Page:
Camera tracking and UV unwrap techniques


Hi @cnoellert - 8 times out of ten when I use this set up, the pixel spreads node seems to corrupt it not work. The footage does not unwrap and just looks like a spiky mess. I can’t problem solve because I don’t understand it. Is there somewhere that explains all of this?

Why 4096? Why 1 red 1 green? Why other settings in pixel spread.

Here’s a simplified setup for 2025.

First we layout two color source, one set to bars and the other set to stmap. Make sure the stmap is 32 bit.

New we lay down an action, and do some animation. In the output section we make sure we have a matte for our main output. We add an additional output layer for the UV of all objects which is just one surface in our case. I’ve also turned out 32bit rendering for action outputs.

Next we layout a comp node and set it to subtract. This node will create the vectors pointing in the direction we want to unwrap. So we subtract where we are from where we want to go, so the UV output from action goes in the back input and our stmap we originally created goes into the front.

Next we add a pixel spread and pipe in our action render result as the front and our vector from the comp node as the vector input. The node will error until we set the mode to vector warp. Settings-wise this is where things are going to be a little different and I’ll try to explain. We’ll set the origin to 0,0 to start with. We do this because stmaps start in the lower left at the pixel coordinates of 0,0, so we need to tell Flame that’s where our coordinate space is warping from. We’ll then set a distance of 1. This is the maximum distance we want to travel. This number represents the length of the vector we want to push our pixel along. That being said, it’s a little bit misleading because the length of the vector get’s multiplied by the gain values in the vector gain column.

distance * gain(x,y) = maximum distance a pixel can travel along the X axis or the Y axis

Why are the gain numbers different? It’s actually pretty simple. Our frame’s width in this example is 1920, so if I want a pixel to have the ability to travel the full frame’s width it needs to be able move 1920 pixels in the X:

1 (or distance) * 1920 (or gain(x)) = 1920

We then do the same for the Y gain, allowing for a pixel to travel along the Y in 1080. With those parameters in place our frame unwraps.

Next bits are just for proof of concept. We clone the green over in a sequence paint…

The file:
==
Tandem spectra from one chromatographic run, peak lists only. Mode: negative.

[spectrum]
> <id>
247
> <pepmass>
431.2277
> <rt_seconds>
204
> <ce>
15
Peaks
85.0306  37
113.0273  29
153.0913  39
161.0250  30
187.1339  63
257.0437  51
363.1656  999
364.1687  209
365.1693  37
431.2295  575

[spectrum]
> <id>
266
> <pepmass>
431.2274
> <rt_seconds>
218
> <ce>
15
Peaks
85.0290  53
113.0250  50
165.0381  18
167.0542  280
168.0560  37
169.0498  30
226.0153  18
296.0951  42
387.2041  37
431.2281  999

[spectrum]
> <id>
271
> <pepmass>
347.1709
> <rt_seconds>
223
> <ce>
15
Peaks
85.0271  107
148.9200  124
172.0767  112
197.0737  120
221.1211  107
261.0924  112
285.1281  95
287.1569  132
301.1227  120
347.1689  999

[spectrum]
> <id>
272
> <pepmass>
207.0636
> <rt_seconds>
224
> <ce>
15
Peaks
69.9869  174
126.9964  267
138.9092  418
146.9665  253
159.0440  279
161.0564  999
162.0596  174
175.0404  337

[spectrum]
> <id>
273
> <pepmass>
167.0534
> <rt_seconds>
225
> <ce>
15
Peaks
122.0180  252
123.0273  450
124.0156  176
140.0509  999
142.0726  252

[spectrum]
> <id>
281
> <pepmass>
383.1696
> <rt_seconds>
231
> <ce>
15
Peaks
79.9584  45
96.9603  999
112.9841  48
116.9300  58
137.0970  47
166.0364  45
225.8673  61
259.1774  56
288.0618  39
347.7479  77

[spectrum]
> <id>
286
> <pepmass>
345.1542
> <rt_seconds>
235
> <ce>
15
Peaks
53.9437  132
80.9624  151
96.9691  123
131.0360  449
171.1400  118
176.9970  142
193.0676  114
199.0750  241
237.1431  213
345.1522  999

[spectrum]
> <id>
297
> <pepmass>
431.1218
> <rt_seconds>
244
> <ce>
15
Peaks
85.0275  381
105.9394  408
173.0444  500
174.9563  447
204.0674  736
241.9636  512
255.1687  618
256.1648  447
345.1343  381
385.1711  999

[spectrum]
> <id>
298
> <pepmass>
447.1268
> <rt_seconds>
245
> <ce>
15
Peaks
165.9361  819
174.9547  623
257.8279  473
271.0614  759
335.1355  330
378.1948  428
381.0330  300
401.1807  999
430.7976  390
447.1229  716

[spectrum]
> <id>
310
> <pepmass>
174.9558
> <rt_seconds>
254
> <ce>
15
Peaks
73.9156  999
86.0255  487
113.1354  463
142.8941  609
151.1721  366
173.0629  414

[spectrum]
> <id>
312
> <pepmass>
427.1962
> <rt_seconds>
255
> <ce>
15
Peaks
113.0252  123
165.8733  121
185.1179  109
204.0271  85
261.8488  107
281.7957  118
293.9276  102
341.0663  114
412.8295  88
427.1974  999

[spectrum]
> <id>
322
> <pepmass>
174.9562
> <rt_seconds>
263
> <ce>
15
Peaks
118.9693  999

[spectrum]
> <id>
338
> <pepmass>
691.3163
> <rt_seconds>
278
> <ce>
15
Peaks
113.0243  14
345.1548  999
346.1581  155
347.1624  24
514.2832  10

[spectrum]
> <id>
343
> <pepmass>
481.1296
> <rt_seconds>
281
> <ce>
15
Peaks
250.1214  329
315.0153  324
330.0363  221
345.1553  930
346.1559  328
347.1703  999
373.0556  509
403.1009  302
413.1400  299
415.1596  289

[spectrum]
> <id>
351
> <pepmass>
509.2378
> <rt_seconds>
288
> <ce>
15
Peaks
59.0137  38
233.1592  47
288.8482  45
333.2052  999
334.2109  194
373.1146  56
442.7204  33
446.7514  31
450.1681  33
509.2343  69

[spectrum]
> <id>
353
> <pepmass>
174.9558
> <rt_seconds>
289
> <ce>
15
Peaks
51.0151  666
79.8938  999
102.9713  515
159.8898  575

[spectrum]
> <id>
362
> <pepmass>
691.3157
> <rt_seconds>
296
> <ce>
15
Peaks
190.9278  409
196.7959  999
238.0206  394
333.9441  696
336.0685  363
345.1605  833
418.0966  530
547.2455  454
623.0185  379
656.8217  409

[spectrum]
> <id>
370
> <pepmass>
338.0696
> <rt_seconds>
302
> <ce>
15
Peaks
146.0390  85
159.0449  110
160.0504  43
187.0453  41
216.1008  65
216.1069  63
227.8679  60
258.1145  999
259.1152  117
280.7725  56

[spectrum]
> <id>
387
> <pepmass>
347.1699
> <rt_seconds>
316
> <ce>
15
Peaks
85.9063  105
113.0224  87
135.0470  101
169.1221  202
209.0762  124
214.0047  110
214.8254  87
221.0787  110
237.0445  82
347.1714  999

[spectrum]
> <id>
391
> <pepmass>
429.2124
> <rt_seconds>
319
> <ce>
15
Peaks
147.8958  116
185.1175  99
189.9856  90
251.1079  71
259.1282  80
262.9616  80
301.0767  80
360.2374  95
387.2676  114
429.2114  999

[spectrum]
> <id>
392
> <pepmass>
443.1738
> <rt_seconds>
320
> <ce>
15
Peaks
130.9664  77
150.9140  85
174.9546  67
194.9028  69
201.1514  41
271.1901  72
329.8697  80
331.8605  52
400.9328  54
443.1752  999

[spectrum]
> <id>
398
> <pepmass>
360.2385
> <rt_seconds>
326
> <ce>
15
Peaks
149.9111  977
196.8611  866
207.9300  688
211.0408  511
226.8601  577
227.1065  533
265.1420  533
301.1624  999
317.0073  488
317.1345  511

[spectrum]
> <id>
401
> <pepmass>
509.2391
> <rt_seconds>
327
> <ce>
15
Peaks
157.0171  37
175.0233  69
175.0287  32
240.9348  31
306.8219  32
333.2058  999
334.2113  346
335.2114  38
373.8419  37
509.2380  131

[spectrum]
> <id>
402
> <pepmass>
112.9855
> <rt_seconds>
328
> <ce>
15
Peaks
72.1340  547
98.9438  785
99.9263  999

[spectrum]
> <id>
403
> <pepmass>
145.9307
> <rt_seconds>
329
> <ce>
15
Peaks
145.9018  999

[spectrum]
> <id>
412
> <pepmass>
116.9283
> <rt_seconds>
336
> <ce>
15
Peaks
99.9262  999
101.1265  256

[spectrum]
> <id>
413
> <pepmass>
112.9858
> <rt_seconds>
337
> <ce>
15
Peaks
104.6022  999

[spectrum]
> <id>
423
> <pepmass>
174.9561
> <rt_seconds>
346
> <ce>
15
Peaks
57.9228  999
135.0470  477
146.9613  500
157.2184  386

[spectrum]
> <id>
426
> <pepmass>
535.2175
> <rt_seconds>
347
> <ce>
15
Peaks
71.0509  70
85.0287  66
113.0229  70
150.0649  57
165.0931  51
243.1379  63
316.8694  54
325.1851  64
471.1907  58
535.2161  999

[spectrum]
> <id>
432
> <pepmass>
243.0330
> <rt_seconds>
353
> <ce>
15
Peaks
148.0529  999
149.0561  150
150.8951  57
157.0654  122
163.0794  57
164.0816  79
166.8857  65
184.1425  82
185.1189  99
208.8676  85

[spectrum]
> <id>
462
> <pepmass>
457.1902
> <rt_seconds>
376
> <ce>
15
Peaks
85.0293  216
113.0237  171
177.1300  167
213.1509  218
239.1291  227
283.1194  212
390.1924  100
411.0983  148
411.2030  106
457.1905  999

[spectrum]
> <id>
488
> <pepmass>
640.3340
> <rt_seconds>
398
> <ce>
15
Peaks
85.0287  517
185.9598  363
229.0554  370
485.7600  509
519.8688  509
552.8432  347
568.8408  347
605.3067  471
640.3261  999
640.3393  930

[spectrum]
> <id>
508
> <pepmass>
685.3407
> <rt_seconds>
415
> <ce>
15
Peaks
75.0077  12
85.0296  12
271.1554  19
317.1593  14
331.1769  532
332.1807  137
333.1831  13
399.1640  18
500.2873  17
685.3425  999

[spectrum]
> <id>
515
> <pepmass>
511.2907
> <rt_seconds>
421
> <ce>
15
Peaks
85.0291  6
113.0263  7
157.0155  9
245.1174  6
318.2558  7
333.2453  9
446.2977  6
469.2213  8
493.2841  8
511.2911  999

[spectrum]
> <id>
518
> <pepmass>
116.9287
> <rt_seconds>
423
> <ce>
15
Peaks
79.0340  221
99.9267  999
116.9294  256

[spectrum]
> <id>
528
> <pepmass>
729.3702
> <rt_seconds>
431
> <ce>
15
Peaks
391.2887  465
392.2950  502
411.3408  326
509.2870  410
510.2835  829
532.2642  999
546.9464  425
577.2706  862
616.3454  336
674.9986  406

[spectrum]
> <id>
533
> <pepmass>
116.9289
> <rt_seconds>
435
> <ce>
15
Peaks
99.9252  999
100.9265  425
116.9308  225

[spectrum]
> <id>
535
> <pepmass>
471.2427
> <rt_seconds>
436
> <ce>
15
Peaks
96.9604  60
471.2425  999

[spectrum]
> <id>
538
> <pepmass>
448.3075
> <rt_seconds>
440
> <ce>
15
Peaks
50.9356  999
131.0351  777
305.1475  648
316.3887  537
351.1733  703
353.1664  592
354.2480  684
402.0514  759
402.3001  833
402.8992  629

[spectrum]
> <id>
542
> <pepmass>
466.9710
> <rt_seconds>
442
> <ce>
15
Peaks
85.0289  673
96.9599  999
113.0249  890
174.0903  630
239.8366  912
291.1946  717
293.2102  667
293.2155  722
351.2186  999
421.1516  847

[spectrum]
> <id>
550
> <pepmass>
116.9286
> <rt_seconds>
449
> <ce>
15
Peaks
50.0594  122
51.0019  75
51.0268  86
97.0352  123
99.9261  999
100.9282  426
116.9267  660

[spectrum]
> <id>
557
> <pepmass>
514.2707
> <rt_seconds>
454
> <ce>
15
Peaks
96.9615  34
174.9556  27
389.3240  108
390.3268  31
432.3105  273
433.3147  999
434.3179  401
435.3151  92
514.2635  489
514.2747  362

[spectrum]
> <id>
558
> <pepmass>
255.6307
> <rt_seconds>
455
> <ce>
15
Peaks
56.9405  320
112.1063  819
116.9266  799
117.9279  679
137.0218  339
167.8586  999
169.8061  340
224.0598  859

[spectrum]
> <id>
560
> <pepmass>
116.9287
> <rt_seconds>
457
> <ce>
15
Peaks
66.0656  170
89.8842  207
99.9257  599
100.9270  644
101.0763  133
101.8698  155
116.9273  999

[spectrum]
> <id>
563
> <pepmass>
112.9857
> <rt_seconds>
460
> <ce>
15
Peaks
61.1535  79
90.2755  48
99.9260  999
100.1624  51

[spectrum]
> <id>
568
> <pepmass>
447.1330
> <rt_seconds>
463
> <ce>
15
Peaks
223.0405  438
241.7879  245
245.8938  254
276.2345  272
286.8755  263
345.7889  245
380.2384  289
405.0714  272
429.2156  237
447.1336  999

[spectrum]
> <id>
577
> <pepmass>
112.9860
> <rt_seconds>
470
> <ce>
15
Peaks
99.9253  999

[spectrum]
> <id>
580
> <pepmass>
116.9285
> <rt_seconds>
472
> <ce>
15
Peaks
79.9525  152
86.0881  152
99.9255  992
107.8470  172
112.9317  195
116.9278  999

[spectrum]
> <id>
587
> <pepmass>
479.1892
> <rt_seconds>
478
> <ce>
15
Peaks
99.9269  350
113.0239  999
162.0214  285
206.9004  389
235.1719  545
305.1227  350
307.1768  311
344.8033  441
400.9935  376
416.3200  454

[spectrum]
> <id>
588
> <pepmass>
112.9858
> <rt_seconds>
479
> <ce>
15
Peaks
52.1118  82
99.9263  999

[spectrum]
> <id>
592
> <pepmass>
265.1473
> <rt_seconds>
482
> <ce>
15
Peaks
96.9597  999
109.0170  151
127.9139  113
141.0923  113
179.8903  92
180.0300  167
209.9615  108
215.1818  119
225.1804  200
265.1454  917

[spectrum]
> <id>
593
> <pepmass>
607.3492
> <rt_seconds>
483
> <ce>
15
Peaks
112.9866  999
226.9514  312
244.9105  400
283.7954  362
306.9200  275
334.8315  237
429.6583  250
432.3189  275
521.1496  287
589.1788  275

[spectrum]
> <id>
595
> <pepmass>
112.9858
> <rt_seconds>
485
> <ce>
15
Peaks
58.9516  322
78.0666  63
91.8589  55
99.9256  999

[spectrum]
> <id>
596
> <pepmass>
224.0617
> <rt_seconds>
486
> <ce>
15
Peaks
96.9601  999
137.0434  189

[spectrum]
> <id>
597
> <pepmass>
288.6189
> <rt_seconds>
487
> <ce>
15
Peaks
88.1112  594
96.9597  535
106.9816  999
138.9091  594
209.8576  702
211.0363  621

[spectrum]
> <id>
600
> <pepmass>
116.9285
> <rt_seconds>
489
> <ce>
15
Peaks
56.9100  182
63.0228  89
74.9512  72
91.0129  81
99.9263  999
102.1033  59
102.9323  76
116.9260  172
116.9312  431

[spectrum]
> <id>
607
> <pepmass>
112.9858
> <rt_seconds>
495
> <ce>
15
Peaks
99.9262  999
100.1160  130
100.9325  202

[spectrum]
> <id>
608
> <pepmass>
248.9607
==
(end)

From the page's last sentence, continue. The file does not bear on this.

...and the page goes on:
…and then use the newly minted stmap node and out uv output from our original action to move our painted piece and matte back into the correct position with our choice of filtering modes…

…and lastly comp it over our action render output to complete the setup.

Hope this helps man. (217.3 KB)


This refers to something I was trying to do today; I did a camera analysis and created a geo then projected onto it. Would this technique outlines above be able to unwrap the projection do you think a la Jet Li?

It depends on the complexity of the geo and the underlying uvs and what the camera move does. One technique you can use to circumvent most of those issues is what one often does in Nuke: not only project your RGB pixels on the geo in question but to also project a UV map onto the geometry using a frame hold on the camera where the texel density works best for whatever task it is you need to complete.

Then you can use that resulting uvmap to unwrap the same way as above. Does that make sense? The Jet-Li demo is just a Nuke card in 3d space, unwrapping the card, painting and putting it back. If you can get simple geo with a simple UV layout–like an image (or Nuke’s card) into the right place in the scene it’s a great technique. Not as bulletproof as Nuke’s version but it can work a treat.


Appreciate it as always @cnoellert

I watched the jet li thing and thought that’s what the lad did. It did seem a little too simple the way he explained it. The bit he missed out was the weeks of modelling and tracking in cg that went on before it hit nuke.